Georgetown’s Asian Pacific Islander Leadership Forum (APILF) concluded its three-part summit for an Asian American Studies program on April 15. The summit was sponsored by Asian Americans Advancing Justice (AAJC), a national non-profit aiming to advance civil rights for Asian Americans, and marks a milestone for Asian American Studies at the university.
Students Onrei Josh Ladao (COL’21), Amber Nguyen (COL’22), Katherine Zhuo (SFS’22), Rachael Johnson (COL’22), Lauren Mukae (COL’24), and Angela Nguyen (COL’22) were responsible for leading and organizing last week’s summit. They followed in the footsteps of previous student activists who have pushed for more courses and resources dedicated to the Asian American and Pacific Islander community.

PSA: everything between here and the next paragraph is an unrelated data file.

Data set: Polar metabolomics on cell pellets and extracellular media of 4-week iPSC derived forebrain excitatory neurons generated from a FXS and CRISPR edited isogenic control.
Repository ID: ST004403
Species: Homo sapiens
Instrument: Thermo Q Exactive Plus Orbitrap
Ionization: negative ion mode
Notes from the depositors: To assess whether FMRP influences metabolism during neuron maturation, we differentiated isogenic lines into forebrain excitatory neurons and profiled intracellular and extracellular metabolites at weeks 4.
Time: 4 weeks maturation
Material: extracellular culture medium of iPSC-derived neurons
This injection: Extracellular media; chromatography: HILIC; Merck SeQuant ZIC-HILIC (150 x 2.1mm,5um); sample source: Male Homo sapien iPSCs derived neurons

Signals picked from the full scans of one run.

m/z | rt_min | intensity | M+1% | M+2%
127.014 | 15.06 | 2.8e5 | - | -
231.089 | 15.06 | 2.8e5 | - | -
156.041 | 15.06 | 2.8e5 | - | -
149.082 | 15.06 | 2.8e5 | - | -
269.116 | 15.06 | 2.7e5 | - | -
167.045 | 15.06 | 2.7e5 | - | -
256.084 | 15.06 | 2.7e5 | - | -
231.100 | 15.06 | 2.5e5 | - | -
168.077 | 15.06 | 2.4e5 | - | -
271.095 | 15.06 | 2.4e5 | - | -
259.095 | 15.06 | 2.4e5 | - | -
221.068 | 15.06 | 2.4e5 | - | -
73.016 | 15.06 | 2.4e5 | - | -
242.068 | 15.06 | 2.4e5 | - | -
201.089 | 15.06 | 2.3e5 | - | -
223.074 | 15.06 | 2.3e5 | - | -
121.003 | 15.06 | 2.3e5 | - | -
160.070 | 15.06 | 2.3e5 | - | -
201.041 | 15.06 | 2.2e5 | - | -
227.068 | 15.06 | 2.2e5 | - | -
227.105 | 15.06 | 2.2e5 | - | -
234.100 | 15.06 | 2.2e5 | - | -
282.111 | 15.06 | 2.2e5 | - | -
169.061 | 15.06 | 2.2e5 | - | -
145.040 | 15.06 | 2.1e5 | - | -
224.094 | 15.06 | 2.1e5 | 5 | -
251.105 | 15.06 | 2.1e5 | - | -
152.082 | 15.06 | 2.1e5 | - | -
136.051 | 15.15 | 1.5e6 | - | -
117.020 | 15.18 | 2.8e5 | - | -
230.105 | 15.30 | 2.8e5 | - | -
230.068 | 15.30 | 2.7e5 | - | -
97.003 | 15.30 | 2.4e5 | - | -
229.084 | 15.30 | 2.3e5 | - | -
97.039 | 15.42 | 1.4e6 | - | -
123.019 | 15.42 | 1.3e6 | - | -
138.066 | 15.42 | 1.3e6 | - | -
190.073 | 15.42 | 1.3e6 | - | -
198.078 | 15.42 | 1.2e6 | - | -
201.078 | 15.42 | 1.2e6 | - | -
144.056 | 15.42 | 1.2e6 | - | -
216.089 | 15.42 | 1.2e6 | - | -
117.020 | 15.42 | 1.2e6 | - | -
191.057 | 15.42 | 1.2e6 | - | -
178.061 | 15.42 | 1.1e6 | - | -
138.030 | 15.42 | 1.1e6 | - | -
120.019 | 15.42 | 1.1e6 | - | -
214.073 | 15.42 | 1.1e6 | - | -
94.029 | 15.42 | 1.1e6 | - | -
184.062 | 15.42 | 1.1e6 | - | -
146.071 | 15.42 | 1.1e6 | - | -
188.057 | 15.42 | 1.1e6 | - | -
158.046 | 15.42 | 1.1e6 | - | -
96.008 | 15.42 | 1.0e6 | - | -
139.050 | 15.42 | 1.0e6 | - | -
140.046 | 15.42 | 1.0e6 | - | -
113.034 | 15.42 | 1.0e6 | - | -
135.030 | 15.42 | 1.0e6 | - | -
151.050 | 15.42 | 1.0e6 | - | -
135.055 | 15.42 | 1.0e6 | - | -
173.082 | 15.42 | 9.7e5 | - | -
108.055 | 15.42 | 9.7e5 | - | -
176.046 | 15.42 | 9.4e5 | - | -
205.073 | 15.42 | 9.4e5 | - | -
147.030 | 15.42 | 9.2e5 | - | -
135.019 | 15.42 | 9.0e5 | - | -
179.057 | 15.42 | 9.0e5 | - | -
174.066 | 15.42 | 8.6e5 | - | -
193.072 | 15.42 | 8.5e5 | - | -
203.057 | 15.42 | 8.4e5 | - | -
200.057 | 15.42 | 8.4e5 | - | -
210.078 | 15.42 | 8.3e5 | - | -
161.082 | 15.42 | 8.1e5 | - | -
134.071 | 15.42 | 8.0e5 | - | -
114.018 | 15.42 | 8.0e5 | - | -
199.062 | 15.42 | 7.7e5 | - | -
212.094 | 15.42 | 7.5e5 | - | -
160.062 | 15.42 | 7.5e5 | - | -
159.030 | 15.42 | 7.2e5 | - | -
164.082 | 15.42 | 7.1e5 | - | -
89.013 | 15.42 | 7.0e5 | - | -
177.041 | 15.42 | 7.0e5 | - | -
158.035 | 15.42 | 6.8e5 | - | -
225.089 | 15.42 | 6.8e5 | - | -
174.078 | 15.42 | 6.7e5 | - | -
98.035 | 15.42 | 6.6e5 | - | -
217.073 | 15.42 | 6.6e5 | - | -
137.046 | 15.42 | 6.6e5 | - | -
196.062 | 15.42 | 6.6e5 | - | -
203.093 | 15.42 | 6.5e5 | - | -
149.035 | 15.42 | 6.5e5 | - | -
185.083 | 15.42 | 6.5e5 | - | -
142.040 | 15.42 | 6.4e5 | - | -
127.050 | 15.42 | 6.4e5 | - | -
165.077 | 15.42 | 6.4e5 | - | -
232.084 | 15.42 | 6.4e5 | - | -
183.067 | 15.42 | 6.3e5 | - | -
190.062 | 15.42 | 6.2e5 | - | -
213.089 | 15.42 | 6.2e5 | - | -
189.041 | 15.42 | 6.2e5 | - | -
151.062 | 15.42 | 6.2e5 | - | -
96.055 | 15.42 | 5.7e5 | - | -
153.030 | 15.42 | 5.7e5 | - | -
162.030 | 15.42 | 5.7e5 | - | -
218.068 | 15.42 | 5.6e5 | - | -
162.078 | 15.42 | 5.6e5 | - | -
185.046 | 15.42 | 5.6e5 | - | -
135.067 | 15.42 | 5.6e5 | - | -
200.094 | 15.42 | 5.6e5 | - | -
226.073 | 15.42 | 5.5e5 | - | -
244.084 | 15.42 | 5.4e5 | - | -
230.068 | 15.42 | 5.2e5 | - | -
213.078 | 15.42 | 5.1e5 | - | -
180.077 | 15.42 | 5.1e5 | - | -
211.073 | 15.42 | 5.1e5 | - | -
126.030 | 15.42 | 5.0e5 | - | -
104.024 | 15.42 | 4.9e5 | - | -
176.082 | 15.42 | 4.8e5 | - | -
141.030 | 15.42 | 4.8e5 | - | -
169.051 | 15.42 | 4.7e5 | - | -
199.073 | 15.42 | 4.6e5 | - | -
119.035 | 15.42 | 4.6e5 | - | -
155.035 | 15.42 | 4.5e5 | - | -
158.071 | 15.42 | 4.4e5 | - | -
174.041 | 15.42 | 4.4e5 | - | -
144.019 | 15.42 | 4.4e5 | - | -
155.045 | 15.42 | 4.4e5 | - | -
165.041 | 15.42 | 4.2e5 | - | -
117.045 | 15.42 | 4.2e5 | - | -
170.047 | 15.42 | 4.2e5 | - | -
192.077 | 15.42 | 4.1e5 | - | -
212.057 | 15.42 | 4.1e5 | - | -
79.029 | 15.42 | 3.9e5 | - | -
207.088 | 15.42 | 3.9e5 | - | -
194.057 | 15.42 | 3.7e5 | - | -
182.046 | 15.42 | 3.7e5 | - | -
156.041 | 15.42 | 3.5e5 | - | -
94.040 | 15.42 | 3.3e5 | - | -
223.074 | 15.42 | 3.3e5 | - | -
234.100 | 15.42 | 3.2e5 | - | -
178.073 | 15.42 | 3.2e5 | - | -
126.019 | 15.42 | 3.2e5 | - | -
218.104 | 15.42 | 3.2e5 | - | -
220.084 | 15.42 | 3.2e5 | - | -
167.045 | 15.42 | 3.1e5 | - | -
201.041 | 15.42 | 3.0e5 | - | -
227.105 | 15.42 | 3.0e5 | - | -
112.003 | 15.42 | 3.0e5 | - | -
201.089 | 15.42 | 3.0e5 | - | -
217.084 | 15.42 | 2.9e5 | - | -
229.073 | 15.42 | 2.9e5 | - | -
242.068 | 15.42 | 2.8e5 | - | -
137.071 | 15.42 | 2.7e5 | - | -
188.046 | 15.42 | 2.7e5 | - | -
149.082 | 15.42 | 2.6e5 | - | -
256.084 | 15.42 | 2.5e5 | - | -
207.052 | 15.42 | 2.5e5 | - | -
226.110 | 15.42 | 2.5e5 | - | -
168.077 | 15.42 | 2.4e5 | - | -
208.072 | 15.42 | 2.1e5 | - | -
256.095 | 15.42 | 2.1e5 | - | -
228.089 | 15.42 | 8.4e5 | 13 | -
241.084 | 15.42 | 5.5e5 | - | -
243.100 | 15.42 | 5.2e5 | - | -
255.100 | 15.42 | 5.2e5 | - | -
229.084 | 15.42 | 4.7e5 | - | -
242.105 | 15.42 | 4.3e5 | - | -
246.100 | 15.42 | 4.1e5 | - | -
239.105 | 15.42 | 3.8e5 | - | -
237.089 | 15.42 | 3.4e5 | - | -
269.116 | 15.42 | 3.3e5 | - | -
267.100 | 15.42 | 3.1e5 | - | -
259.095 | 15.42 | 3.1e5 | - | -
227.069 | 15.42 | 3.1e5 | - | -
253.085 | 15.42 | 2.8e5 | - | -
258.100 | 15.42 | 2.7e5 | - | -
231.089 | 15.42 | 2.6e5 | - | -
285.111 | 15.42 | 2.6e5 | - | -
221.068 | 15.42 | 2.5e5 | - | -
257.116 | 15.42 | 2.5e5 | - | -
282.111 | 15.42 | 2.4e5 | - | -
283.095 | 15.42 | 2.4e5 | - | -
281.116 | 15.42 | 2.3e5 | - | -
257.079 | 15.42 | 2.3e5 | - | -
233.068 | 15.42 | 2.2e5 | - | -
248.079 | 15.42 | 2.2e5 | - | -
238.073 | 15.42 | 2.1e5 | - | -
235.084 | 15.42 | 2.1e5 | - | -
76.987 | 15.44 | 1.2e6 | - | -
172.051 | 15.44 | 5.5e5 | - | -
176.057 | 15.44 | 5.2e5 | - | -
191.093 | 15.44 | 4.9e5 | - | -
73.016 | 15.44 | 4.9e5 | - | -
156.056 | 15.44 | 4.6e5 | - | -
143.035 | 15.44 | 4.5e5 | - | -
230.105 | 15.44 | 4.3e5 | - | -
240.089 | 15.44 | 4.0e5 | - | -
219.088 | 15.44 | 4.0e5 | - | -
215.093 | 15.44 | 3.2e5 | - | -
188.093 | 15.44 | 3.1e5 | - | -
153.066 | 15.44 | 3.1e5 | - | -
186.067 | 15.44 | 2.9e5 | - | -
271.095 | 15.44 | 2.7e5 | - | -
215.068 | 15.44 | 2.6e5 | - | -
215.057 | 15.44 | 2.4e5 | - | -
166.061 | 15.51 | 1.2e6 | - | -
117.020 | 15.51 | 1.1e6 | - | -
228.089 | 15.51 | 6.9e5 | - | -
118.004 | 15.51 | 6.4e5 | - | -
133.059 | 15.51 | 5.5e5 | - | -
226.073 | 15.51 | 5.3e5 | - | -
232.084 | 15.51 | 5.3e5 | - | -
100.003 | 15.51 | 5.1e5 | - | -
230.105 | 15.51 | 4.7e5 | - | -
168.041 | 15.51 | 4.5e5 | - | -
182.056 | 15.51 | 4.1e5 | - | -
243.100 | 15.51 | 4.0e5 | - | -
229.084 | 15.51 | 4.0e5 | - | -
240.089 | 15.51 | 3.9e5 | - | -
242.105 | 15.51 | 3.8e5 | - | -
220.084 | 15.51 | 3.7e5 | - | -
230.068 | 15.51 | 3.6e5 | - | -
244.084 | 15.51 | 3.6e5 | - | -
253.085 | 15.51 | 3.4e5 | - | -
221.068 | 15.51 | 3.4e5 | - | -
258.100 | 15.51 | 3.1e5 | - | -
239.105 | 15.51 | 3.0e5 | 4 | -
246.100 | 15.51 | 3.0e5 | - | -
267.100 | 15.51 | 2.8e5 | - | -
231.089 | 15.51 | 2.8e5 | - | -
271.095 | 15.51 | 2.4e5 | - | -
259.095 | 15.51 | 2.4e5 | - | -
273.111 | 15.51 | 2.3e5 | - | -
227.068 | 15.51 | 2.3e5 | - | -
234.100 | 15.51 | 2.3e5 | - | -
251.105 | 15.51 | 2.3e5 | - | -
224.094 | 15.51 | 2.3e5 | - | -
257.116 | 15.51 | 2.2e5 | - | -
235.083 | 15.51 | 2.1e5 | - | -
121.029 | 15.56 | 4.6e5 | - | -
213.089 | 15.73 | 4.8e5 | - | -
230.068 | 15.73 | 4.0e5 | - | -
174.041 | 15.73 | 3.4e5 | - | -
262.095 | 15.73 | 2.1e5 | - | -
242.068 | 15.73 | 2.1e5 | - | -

Students who participated in the summit were able to learn about the history of Asian American Studies, engage with faculty on the issue, and generate a plan of action moving forward. The summit takes place at a time of heightened anti-Asian sentiment and an uptick in hate crimes toward people of Asian descent in the United States.
For many students, recent anti-Asian hate highlights another reason for the need for Asian American Studies. “By having the opportunity to learn more about our identities and where we came from, we’re able to track how these identities have been weaponized throughout history in a way that’s being repeated today,” Amber Nguyen said.
Christine So, professor of English and a specialist in Asian American Studies, agrees with their sentiment. “The production of knowledge and the sharing of knowledge about Asian Americans and about race in general is critical to understanding how the United States is at this current moment.”